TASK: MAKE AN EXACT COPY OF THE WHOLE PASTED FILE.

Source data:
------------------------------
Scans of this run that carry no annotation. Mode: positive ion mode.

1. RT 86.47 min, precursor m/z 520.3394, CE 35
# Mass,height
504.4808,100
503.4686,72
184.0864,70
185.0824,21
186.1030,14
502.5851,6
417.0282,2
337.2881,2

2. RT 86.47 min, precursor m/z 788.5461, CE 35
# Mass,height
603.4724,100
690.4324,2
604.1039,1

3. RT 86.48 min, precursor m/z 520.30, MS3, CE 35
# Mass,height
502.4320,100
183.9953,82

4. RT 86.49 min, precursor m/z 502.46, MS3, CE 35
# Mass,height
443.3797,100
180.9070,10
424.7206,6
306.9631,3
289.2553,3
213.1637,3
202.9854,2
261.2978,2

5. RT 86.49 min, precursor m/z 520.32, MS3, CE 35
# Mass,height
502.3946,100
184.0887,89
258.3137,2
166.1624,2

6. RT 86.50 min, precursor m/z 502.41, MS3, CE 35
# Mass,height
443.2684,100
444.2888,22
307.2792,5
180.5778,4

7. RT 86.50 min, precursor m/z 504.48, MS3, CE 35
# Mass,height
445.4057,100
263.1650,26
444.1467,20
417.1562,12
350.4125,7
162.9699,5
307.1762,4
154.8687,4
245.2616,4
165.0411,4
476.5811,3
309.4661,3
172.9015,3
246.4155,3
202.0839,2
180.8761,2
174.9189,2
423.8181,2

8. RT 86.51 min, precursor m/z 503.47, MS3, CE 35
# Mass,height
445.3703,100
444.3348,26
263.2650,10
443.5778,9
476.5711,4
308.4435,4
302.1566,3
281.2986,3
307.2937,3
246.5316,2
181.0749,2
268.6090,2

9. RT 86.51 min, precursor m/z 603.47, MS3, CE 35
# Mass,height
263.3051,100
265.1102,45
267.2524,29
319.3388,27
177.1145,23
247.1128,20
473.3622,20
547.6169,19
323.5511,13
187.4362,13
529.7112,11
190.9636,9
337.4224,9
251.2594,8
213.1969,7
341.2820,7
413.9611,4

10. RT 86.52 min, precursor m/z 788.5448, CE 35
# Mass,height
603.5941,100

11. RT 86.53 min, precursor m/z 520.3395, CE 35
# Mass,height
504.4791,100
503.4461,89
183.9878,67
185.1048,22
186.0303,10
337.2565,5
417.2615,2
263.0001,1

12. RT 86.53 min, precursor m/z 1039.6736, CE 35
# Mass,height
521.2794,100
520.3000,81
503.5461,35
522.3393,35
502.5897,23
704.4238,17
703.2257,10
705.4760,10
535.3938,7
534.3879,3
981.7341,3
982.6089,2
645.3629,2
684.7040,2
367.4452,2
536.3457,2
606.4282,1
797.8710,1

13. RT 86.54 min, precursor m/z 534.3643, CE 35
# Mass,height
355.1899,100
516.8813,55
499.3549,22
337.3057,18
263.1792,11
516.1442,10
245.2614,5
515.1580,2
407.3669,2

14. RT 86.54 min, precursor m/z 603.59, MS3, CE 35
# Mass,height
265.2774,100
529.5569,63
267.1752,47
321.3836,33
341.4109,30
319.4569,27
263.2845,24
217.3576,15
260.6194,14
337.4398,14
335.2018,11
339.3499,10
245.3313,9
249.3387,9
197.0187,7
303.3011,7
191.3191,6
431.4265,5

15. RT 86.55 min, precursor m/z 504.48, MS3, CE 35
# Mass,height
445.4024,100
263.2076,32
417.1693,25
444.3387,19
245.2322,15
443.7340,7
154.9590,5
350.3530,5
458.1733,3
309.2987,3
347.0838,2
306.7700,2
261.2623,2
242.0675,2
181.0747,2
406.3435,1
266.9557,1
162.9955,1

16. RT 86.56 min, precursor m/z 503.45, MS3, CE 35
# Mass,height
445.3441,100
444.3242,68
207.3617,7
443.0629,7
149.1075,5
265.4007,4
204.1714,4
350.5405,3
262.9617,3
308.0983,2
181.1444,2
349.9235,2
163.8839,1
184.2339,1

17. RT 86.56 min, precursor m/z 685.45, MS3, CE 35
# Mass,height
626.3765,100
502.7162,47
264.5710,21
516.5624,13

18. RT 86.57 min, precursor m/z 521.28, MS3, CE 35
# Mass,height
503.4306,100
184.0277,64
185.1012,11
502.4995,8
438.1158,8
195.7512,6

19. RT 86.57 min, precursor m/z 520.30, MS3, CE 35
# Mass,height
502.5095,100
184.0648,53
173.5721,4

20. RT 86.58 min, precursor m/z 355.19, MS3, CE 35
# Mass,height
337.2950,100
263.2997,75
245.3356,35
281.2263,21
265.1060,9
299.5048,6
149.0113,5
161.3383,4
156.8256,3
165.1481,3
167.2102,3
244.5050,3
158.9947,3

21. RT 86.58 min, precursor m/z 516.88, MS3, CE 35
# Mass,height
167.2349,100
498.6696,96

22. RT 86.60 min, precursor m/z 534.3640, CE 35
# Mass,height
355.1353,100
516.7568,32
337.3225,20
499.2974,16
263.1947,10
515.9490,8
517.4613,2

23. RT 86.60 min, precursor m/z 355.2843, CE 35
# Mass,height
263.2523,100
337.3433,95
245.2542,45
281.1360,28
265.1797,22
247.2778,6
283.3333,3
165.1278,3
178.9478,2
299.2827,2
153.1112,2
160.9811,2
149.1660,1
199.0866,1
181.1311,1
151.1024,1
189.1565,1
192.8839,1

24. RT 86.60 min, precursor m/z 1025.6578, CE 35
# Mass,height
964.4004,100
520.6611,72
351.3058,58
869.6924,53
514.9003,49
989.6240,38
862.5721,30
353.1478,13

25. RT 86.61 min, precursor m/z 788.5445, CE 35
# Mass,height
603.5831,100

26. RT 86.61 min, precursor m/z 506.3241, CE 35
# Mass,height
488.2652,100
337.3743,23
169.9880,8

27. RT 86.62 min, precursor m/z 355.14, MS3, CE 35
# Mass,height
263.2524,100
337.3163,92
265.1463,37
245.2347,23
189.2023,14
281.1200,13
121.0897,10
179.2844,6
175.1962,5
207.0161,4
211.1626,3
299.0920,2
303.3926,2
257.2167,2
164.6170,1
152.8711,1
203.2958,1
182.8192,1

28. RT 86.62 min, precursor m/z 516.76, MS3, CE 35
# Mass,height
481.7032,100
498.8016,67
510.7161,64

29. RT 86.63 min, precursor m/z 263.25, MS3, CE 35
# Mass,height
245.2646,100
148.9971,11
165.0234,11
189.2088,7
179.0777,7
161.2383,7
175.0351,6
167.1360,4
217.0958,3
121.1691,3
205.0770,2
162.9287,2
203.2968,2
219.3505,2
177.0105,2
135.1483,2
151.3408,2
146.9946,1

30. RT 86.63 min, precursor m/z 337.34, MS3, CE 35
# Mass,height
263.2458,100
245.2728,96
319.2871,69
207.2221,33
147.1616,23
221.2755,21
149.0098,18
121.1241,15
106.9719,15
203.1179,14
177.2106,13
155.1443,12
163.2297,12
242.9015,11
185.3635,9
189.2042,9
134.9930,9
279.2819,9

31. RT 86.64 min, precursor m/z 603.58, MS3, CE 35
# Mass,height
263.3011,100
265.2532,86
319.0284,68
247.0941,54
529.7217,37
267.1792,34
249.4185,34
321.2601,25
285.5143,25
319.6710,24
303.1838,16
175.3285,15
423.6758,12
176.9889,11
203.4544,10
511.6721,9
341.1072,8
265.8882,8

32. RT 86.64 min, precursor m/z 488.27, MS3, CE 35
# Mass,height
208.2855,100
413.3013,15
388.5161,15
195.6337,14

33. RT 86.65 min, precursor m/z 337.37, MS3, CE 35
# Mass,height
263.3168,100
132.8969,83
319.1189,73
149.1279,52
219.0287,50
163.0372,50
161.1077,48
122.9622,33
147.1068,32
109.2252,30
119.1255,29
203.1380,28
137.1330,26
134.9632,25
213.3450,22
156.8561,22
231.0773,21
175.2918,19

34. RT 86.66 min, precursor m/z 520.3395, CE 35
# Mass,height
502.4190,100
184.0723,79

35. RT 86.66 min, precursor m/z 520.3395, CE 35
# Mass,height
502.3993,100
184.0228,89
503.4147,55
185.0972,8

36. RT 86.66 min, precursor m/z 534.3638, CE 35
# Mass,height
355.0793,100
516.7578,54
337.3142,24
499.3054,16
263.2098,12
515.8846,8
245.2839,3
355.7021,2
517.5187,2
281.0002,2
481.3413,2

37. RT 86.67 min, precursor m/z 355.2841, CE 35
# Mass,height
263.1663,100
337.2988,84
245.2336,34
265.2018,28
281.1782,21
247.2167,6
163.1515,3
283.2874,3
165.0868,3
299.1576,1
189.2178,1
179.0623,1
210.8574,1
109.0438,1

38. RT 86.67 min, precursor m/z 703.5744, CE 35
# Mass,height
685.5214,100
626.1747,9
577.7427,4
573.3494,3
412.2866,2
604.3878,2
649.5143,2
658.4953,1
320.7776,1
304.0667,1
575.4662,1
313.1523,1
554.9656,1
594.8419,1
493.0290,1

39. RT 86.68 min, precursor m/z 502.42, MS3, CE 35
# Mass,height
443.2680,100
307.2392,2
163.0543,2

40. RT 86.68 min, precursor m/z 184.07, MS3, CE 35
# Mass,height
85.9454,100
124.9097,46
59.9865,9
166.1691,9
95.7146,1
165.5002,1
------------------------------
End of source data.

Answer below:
Scans of this run that carry no annotation. Mode: positive ion mode.

1. RT 86.47 min, precursor m/z 520.3394, CE 35
# Mass,height
504.4808,100
503.4686,72
184.0864,70
185.0824,21
186.1030,14
502.5851,6
417.0282,2
337.2881,2

2. RT 86.47 min, precursor m/z 788.5461, CE 35
# Mass,height
603.4724,100
690.4324,2
604.1039,1

3. RT 86.48 min, precursor m/z 520.30, MS3, CE 35
# Mass,height
502.4320,100
183.9953,82

4. RT 86.49 min, precursor m/z 502.46, MS3, CE 35
# Mass,height
443.3797,100
180.9070,10
424.7206,6
306.9631,3
289.2553,3
213.1637,3
202.9854,2
261.2978,2

5. RT 86.49 min, precursor m/z 520.32, MS3, CE 35
# Mass,height
502.3946,100
184.0887,89
258.3137,2
166.1624,2

6. RT 86.50 min, precursor m/z 502.41, MS3, CE 35
# Mass,height
443.2684,100
444.2888,22
307.2792,5
180.5778,4

7. RT 86.50 min, precursor m/z 504.48, MS3, CE 35
# Mass,height
445.4057,100
263.1650,26
444.1467,20
417.1562,12
350.4125,7
162.9699,5
307.1762,4
154.8687,4
245.2616,4
165.0411,4
476.5811,3
309.4661,3
172.9015,3
246.4155,3
202.0839,2
180.8761,2
174.9189,2
423.8181,2

8. RT 86.51 min, precursor m/z 503.47, MS3, CE 35
# Mass,height
445.3703,100
444.3348,26
263.2650,10
443.5778,9
476.5711,4
308.4435,4
302.1566,3
281.2986,3
307.2937,3
246.5316,2
181.0749,2
268.6090,2

9. RT 86.51 min, precursor m/z 603.47, MS3, CE 35
# Mass,height
263.3051,100
265.1102,45
267.2524,29
319.3388,27
177.1145,23
247.1128,20
473.3622,20
547.6169,19
323.5511,13
187.4362,13
529.7112,11
190.9636,9
337.4224,9
251.2594,8
213.1969,7
341.2820,7
413.9611,4

10. RT 86.52 min, precursor m/z 788.5448, CE 35
# Mass,height
603.5941,100

11. RT 86.53 min, precursor m/z 520.3395, CE 35
# Mass,height
504.4791,100
503.4461,89
183.9878,67
185.1048,22
186.0303,10
337.2565,5
417.2615,2
263.0001,1

12. RT 86.53 min, precursor m/z 1039.6736, CE 35
# Mass,height
521.2794,100
520.3000,81
503.5461,35
522.3393,35
502.5897,23
704.4238,17
703.2257,10
705.4760,10
535.3938,7
534.3879,3
981.7341,3
982.6089,2
645.3629,2
684.7040,2
367.4452,2
536.3457,2
606.4282,1
797.8710,1

13. RT 86.54 min, precursor m/z 534.3643, CE 35
# Mass,height
355.1899,100
516.8813,55
499.3549,22
337.3057,18
263.1792,11
516.1442,10
245.2614,5
515.1580,2
407.3669,2

14. RT 86.54 min, precursor m/z 603.59, MS3, CE 35
# Mass,height
265.2774,100
529.5569,63
267.1752,47
321.3836,33
341.4109,30
319.4569,27
263.2845,24
217.3576,15
260.6194,14
337.4398,14
335.2018,11
339.3499,10
245.3313,9
249.3387,9
197.0187,7
303.3011,7
191.3191,6
431.4265,5

15. RT 86.55 min, precursor m/z 504.48, MS3, CE 35
# Mass,height
445.4024,100
263.2076,32
417.1693,25
444.3387,19
245.2322,15
443.7340,7
154.9590,5
350.3530,5
458.1733,3
309.2987,3
347.0838,2
306.7700,2
261.2623,2
242.0675,2
181.0747,2
406.3435,1
266.9557,1
162.9955,1

16. RT 86.56 min, precursor m/z 503.45, MS3, CE 35
# Mass,height
445.3441,100
444.3242,68
207.3617,7
443.0629,7
149.1075,5
265.4007,4
204.1714,4
350.5405,3
262.9617,3
308.0983,2
181.1444,2
349.9235,2
163.8839,1
184.2339,1

17. RT 86.56 min, precursor m/z 685.45, MS3, CE 35
# Mass,height
626.3765,100
502.7162,47
264.5710,21
516.5624,13

18. RT 86.57 min, precursor m/z 521.28, MS3, CE 35
# Mass,height
503.4306,100
184.0277,64
185.1012,11
502.4995,8
438.1158,8
195.7512,6

19. RT 86.57 min, precursor m/z 520.30, MS3, CE 35
# Mass,height
502.5095,100
184.0648,53
173.5721,4

20. RT 86.58 min, precursor m/z 355.19, MS3, CE 35
# Mass,height
337.2950,100
263.2997,75
245.3356,35
281.2263,21
265.1060,9
299.5048,6
149.0113,5
161.3383,4
156.8256,3
165.1481,3
167.2102,3
244.5050,3
158.9947,3

21. RT 86.58 min, precursor m/z 516.88, MS3, CE 35
# Mass,height
167.2349,100
498.6696,96

22. RT 86.60 min, precursor m/z 534.3640, CE 35
# Mass,height
355.1353,100
516.7568,32
337.3225,20
499.2974,16
263.1947,10
515.9490,8
517.4613,2

23. RT 86.60 min, precursor m/z 355.2843, CE 35
# Mass,height
263.2523,100
337.3433,95
245.2542,45
281.1360,28
265.1797,22
247.2778,6
283.3333,3
165.1278,3
178.9478,2
299.2827,2
153.1112,2
160.9811,2
149.1660,1
199.0866,1
181.1311,1
151.1024,1
189.1565,1
192.8839,1

24. RT 86.60 min, precursor m/z 1025.6578, CE 35
# Mass,height
964.4004,100
520.6611,72
351.3058,58
869.6924,53
514.9003,49
989.6240,38
862.5721,30
353.1478,13

25. RT 86.61 min, precursor m/z 788.5445, CE 35
# Mass,height
603.5831,100

26. RT 86.61 min, precursor m/z 506.3241, CE 35
# Mass,height
488.2652,100
337.3743,23
169.9880,8

27. RT 86.62 min, precursor m/z 355.14, MS3, CE 35
# Mass,height
263.2524,100
337.3163,92
265.1463,37
245.2347,23
189.2023,14
281.1200,13
121.0897,10
179.2844,6
175.1962,5
207.0161,4
211.1626,3
299.0920,2
303.3926,2
257.2167,2
164.6170,1
152.8711,1
203.2958,1
182.8192,1

28. RT 86.62 min, precursor m/z 516.76, MS3, CE 35
# Mass,height
481.7032,100
498.8016,67
510.7161,64

29. RT 86.63 min, precursor m/z 263.25, MS3, CE 35
# Mass,height
245.2646,100
148.9971,11
165.0234,11
189.2088,7
179.0777,7
161.2383,7
175.0351,6
167.1360,4
217.0958,3
121.1691,3
205.0770,2
162.9287,2
203.2968,2
219.3505,2
177.0105,2
135.1483,2
151.3408,2
146.9946,1

30. RT 86.63 min, precursor m/z 337.34, MS3, CE 35
# Mass,height
263.2458,100
245.2728,96
319.2871,69
207.2221,33
147.1616,23
221.2755,21
149.0098,18
121.1241,15
106.9719,15
203.1179,14
177.2106,13
155.1443,12
163.2297,12
242.9015,11
185.3635,9
189.2042,9
134.9930,9
279.2819,9

31. RT 86.64 min, precursor m/z 603.58, MS3, CE 35
# Mass,height
263.3011,100
265.2532,86
319.0284,68
247.0941,54
529.7217,37
267.1792,34
249.4185,34
321.2601,25
285.5143,25
319.6710,24
303.1838,16
175.3285,15
423.6758,12
176.9889,11
203.4544,10
511.6721,9
341.1072,8
265.8882,8

32. RT 86.64 min, precursor m/z 488.27, MS3, CE 35
# Mass,height
208.2855,100
413.3013,15
388.5161,15
195.6337,14

33. RT 86.65 min, precursor m/z 337.37, MS3, CE 35
# Mass,height
263.3168,100
132.8969,83
319.1189,73
149.1279,52
219.0287,50
163.0372,50
161.1077,48
122.9622,33
147.1068,32
109.2252,30
119.1255,29
203.1380,28
137.1330,26
134.9632,25
213.3450,22
156.8561,22
231.0773,21
175.2918,19

34. RT 86.66 min, precursor m/z 520.3395, CE 35
# Mass,height
502.4190,100
184.0723,79

35. RT 86.66 min, precursor m/z 520.3395, CE 35
# Mass,height
502.3993,100
184.0228,89
503.4147,55
185.0972,8

36. RT 86.66 min, precursor m/z 534.3638, CE 35
# Mass,height
355.0793,100
516.7578,54
337.3142,24
499.3054,16
263.2098,12
515.8846,8
245.2839,3
355.7021,2
517.5187,2
281.0002,2
481.3413,2

37. RT 86.67 min, precursor m/z 355.2841, CE 35
# Mass,height
263.1663,100
337.2988,84
245.2336,34
265.2018,28
281.1782,21
247.2167,6
163.1515,3
283.2874,3
165.0868,3
299.1576,1
189.2178,1
179.0623,1
210.8574,1
109.0438,1

38. RT 86.67 min, precursor m/z 703.5744, CE 35
# Mass,height
685.5214,100
626.1747,9
577.7427,4
573.3494,3
412.2866,2
604.3878,2
649.5143,2
658.4953,1
320.7776,1
304.0667,1
575.4662,1
313.1523,1
554.9656,1
594.8419,1
493.0290,1

39. RT 86.68 min, precursor m/z 502.42, MS3, CE 35
# Mass,height
443.2680,100
307.2392,2
163.0543,2

40. RT 86.68 min, precursor m/z 184.07, MS3, CE 35
# Mass,height
85.9454,100
124.9097,46
59.9865,9
166.1691,9
95.7146,1
165.5002,1